Drivers for Survivors is a Bay Area organization that helps to get cancer patients to and from their appointments. Started by Sherry Higgs, it is more than just a transportation service. It creates a community of patients, survivors, and people willing to help, and fosters real connections in an otherwise scary time. The inspiration for starting the organization, came from Sherry's own story of survival.
In February of 2010, Sherry was diagnosed with inflammatory breast cancer. She had no major health issues before, and received a scan only 6 months prior, and yet her tumor had grown to a frightening size.
"I didn't really know what the outcome would be once I started to realize how serious it was. I just didn't know," She shared.
The medical team decided that she had 2 options: They could do nothing, but she would be dead within 6 months, or she could begin very aggressive treatment. She opted for the treatment, and was told she needed a biopsy within the next few weeks. "I would prefer if you could clear room for me now," she told them, and Sherry believes this may have been a key factor in her survival story. She says that too many people are complacent when their doctors tell them something. While it is okay at times, there are certain circumstances where you should be diligent and fight for what will benefit you the most.
She knew she had to tell those close to her, and everyone was affected in different ways. When she told her seven year-old daughter, she tried to handle the conversation in a playful manner. "I told her that I had to go through treatment and that I was sick, and the first thing she asked me was 'does that mean you get to wear wigs?!'" But cancer is scary. And in telling others, she saw how frightened many of them became.
"Throughout the process I saw things that were difficult and things that were beautiful. The whole process morphed into me thinking about empowerment. I wanted to lead by example... I believe cancer to be epidemic. I am not a doctor, and I don't want to come across as that, but it is a fair statement. Cancer is on the rise overall. I wanted to be able to show people that you can do something."
She asserted herself and started to ask questions. She wanted to tell stories, and found over 400 people to share theirs. "I hit some of the right hats, followed steps and did my homework," she said. She started to grow her idea with the help of interns and quickly finding an office thanks to a donor. She had her background in business to implement, and acquired mentors to help her improve her idea further. Everything happened so fast, Sherry said, "it was like someone dumped a puzzle in front of me already in place."
The result of all of this effort and inspiration, was Drivers for Survivors. It was created with the the modern, busy person in mind who still wants to help. "You can give one ride every 6 months , and that is making a difference," Sherry encouraged. Going through chemo makes it impossible to be around large crowds of people like those you experience on public transit. After experiencing her own breakdown in her car after her diagnosis appointment, she made a commitment to herself that no one in her community would have to go through cancer alone. From her own journey through chemo, radiation, multiple surgeries, follow ups, reconstruction, and more, she realized how important the reactions of those around you are. "That companionship element comes to mind when you think of diagnosis, breakdowns and dealing with it," Sherry emphasized, "It is startling when you are sucker punched by things like cancer." The thing they are known to say about their service is that it truly is priceless. Cancer happened for Sherry when she was vivacious, three days away from a new career. Getting sick was the most stressful moment of her life, and stress kills. She knew that creating an organization like Drivers for Survivors would help to eliminate stress. They call to check in with drivers and patients ahead of time, putting everyone at ease. The organization also matches drivers and passengers up with common interests, further relieving stress and encouraging lasting connections.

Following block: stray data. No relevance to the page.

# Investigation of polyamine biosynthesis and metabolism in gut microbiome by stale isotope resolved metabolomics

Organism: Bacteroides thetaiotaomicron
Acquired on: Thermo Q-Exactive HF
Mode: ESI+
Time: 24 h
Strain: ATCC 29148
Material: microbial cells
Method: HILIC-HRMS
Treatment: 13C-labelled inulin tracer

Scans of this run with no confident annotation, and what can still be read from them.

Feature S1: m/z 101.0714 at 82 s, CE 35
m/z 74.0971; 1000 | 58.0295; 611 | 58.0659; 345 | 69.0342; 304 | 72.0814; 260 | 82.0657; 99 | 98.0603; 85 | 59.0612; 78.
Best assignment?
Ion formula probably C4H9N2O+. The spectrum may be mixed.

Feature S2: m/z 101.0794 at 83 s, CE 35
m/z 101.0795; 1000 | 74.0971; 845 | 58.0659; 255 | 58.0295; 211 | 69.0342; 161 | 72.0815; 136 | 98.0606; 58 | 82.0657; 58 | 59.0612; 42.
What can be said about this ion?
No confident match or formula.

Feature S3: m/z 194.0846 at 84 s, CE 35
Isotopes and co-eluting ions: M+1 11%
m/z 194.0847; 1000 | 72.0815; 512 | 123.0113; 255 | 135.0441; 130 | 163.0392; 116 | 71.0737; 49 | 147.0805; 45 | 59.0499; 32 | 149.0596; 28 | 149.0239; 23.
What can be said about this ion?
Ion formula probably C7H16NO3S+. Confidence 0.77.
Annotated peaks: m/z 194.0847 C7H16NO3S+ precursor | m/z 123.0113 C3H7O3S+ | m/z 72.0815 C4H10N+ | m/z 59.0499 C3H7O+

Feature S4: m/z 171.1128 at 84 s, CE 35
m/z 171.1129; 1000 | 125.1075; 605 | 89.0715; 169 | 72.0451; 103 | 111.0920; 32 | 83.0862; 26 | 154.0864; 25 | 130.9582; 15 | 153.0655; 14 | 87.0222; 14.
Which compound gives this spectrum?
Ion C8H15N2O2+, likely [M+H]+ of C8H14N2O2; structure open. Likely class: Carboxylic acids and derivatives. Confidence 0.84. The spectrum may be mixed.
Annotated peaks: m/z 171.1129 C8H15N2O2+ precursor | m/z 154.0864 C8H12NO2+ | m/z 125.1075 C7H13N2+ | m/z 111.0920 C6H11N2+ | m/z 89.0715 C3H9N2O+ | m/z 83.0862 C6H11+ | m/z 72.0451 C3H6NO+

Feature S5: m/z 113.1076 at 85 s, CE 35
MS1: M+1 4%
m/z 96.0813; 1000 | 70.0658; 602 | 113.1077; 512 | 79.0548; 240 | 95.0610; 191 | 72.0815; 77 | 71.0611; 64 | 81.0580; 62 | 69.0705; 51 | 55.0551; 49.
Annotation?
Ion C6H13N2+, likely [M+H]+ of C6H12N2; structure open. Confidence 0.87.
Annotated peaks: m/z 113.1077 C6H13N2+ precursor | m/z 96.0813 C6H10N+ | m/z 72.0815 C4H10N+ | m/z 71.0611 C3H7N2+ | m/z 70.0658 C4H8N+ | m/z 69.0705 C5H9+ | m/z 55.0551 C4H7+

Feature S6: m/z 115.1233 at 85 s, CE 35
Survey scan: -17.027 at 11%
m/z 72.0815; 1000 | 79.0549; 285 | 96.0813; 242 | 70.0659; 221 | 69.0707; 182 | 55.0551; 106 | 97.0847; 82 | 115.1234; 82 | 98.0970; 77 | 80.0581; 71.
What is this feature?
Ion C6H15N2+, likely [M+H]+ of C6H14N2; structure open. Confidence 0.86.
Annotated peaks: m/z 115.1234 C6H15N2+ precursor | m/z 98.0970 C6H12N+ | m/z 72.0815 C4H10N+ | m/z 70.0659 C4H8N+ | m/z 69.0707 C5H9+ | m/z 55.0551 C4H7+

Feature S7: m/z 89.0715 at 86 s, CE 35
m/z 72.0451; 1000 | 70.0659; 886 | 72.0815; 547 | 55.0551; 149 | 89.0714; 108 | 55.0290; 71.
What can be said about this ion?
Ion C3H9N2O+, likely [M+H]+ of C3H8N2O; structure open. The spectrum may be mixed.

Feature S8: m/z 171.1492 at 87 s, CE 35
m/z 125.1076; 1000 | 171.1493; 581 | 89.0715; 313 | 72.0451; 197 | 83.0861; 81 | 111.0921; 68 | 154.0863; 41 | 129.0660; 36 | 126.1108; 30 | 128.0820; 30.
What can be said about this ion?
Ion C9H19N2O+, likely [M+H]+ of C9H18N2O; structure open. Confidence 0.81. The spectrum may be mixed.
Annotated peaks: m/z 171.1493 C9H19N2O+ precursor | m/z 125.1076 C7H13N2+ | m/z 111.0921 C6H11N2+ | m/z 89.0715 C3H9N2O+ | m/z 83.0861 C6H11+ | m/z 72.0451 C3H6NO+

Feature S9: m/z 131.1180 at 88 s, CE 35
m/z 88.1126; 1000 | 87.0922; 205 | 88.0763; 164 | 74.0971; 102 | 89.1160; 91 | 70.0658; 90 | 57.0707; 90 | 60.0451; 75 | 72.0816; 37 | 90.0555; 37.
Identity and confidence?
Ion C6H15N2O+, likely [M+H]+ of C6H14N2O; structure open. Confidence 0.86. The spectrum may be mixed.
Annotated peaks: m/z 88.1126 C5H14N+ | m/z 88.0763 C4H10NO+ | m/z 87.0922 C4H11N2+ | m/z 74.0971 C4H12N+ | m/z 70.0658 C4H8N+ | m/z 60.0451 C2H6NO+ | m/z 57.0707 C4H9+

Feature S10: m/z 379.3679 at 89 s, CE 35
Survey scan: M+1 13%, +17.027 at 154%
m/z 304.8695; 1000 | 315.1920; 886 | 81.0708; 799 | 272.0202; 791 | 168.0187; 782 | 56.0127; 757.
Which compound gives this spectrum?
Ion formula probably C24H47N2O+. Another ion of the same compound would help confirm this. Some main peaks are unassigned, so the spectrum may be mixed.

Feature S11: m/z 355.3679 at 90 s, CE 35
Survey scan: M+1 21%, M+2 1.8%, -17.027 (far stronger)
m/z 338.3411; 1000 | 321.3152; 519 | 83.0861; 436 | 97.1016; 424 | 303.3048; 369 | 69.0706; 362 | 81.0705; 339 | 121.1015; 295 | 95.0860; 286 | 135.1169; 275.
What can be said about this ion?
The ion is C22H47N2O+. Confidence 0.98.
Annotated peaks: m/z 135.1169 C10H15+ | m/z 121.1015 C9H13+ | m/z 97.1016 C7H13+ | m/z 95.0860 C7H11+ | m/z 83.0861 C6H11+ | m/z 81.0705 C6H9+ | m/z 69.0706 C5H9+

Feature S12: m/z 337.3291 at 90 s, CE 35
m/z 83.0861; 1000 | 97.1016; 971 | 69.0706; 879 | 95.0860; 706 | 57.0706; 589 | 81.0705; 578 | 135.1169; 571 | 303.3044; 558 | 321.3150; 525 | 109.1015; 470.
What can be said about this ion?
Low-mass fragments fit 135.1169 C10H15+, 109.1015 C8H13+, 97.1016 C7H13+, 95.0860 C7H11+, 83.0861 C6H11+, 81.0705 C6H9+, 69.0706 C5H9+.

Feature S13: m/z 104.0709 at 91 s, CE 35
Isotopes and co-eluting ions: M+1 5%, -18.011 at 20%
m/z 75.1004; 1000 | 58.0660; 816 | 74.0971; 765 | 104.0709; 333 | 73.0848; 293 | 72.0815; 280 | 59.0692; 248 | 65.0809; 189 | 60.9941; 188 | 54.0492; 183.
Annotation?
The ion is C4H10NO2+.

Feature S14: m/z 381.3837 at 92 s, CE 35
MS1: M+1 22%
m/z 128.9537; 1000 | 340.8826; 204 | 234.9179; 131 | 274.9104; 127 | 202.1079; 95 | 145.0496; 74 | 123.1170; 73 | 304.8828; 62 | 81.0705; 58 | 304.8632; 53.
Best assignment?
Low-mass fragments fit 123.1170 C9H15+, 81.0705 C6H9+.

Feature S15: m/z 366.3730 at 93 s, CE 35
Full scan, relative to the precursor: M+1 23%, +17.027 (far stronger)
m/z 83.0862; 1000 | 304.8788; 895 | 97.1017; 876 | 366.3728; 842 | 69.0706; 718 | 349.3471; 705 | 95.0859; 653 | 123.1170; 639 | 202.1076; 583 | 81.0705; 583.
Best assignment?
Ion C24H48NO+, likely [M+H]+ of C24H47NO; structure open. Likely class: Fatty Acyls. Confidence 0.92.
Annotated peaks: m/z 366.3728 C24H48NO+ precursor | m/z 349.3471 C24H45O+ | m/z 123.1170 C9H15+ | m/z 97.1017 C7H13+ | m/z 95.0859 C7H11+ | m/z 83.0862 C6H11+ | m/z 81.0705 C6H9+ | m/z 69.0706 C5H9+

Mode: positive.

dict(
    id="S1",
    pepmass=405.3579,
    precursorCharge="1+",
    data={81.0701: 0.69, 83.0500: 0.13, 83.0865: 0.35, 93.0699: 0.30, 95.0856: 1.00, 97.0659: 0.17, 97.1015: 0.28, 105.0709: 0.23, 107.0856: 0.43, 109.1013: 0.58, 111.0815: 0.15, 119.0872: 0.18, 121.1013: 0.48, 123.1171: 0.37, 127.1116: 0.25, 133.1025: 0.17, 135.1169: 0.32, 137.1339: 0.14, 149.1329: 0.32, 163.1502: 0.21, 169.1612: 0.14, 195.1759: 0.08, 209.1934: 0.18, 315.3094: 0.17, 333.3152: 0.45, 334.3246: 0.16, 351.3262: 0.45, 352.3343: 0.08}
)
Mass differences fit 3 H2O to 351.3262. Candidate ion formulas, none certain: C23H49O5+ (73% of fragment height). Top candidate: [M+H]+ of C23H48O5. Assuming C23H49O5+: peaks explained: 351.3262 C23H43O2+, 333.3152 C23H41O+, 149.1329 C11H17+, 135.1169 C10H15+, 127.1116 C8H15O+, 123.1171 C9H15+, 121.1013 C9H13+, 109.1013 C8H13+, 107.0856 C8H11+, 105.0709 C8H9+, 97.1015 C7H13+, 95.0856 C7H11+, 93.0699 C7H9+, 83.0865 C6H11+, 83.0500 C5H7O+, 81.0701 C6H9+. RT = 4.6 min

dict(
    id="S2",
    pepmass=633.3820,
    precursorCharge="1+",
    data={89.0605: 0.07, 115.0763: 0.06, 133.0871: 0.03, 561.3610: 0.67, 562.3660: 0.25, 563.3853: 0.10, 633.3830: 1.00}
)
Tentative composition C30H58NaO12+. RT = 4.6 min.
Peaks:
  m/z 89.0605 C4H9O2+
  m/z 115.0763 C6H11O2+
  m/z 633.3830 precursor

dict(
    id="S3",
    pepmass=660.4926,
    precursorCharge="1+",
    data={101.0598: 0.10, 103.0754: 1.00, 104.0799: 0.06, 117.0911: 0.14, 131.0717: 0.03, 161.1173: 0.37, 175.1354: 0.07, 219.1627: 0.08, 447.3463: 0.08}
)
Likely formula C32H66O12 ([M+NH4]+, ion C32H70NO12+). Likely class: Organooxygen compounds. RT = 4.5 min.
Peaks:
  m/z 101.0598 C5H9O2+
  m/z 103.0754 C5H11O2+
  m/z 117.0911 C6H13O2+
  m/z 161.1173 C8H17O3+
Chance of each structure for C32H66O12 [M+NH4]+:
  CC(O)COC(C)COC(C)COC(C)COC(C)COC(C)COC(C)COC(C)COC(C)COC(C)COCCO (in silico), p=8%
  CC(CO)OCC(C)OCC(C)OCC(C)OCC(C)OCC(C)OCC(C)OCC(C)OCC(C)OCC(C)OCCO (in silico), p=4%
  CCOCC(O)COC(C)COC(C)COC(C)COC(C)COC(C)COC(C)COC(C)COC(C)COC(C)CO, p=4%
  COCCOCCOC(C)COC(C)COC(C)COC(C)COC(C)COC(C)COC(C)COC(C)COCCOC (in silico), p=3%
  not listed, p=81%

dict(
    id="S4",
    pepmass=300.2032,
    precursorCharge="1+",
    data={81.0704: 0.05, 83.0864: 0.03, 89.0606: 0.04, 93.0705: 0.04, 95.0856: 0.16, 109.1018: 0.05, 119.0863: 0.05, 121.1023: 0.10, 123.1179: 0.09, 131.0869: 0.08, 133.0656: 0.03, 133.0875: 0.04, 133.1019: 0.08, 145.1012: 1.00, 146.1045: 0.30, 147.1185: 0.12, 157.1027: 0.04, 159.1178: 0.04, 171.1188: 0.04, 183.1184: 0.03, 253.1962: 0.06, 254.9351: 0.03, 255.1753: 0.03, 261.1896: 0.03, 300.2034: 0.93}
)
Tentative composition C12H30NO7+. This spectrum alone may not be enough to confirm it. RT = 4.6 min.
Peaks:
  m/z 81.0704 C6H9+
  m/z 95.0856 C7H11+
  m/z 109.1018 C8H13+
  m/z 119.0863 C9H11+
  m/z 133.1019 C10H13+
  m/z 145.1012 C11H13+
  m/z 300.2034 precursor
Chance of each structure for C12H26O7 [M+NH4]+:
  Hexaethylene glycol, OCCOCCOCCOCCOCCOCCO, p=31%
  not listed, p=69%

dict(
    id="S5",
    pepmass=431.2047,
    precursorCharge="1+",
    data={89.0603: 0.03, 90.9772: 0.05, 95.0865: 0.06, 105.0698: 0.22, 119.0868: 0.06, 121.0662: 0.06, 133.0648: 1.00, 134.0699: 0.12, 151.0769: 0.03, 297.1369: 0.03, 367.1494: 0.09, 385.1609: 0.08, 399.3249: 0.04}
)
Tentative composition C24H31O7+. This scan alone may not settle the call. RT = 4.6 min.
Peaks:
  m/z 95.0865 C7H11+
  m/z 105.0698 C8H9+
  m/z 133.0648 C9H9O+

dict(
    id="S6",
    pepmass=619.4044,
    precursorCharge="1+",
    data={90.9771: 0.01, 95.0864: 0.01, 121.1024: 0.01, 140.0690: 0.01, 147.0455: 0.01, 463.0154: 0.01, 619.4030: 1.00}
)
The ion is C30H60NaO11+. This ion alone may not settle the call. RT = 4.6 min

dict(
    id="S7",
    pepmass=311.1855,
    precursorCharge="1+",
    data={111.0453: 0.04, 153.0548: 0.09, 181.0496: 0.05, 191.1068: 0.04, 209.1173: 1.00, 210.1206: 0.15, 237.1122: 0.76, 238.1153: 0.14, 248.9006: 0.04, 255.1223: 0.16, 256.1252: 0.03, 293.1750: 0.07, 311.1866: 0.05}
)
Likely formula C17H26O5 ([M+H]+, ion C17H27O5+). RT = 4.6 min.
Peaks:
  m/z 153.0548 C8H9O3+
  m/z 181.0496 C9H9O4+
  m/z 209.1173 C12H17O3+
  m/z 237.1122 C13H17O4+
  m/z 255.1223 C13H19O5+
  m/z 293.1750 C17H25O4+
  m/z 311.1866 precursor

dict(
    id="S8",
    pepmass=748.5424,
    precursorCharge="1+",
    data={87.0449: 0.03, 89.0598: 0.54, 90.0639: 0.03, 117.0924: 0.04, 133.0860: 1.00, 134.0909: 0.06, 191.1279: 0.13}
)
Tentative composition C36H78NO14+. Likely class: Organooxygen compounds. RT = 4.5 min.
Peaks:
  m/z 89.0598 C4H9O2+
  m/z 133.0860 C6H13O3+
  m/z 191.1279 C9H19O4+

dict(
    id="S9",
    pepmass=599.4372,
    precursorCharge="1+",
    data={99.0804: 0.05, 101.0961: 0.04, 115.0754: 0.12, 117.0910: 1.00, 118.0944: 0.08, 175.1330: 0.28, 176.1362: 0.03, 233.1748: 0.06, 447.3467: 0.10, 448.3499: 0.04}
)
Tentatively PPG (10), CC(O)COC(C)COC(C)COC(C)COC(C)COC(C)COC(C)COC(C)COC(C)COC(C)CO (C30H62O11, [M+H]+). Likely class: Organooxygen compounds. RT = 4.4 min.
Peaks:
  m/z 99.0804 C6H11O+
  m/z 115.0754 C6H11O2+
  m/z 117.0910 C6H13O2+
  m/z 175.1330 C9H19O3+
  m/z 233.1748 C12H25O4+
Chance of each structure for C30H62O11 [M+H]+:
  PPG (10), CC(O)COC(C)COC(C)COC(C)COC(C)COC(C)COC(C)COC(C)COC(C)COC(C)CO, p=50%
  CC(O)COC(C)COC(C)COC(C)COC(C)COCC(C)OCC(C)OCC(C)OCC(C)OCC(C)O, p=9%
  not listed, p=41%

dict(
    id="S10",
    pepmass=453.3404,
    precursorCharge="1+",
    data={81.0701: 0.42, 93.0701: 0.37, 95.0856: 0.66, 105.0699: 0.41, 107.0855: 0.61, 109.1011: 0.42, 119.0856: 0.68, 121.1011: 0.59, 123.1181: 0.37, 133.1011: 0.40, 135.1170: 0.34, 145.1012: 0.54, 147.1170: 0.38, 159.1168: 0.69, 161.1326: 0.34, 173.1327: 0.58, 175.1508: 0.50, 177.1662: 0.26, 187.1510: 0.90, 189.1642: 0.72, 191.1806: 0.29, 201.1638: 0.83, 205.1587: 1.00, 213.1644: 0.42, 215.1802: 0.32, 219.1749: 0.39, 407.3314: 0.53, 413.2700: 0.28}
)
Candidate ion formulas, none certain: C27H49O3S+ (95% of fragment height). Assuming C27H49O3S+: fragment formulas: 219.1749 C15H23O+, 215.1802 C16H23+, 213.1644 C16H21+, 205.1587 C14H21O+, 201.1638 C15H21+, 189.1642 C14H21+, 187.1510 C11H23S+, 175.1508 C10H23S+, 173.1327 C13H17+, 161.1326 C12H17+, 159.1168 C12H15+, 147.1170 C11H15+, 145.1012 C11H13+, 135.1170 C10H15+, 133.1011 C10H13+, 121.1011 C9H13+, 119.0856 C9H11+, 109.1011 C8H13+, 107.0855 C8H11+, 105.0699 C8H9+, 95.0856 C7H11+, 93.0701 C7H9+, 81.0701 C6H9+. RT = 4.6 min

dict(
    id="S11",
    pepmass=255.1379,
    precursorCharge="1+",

She knew from the beginning that this was something special, "it was a gut feeling: it will be bigger," she shared. A lot of the organization's success she attributes to allowing people to do what they do best. Everyone has their strengths, and promoting that allows special things to happen. Another factor of their success, she said proudly, was social media. Through various platforms, she was able to ask the community questions, take assessments, and share milestones.
As of now, they have over 120 volunteers, they have helped 223 patients, traveled to 76 medical locations (both major and minor), and they are soon approaching 8,000 rides! As of now, Drivers for Survivors operates within 60 miles in any direction from headquarters. Soon, they hope to expand this range by becoming automated, allowing for expansion and modernization. They have had a 95% excellent rating from both drivers and passengers. This speaks volumes to the fact that they are a premier service; a business that leads with the heart. "My heart speaks loud," Sherry said, "No matter what happens, no matter what traumas, no matter all of the life experiences, I refuse to let my heart get jaded. And we all have that choice."
"Many of the passengers want to stay friends with these drivers for the rest of their lives. You think of them as your heroes. Drivers for survivors pulls the heartstrings of everyone involved. "Not only are they doing work, but the work has meaning. They made that really horrible time have a purpose."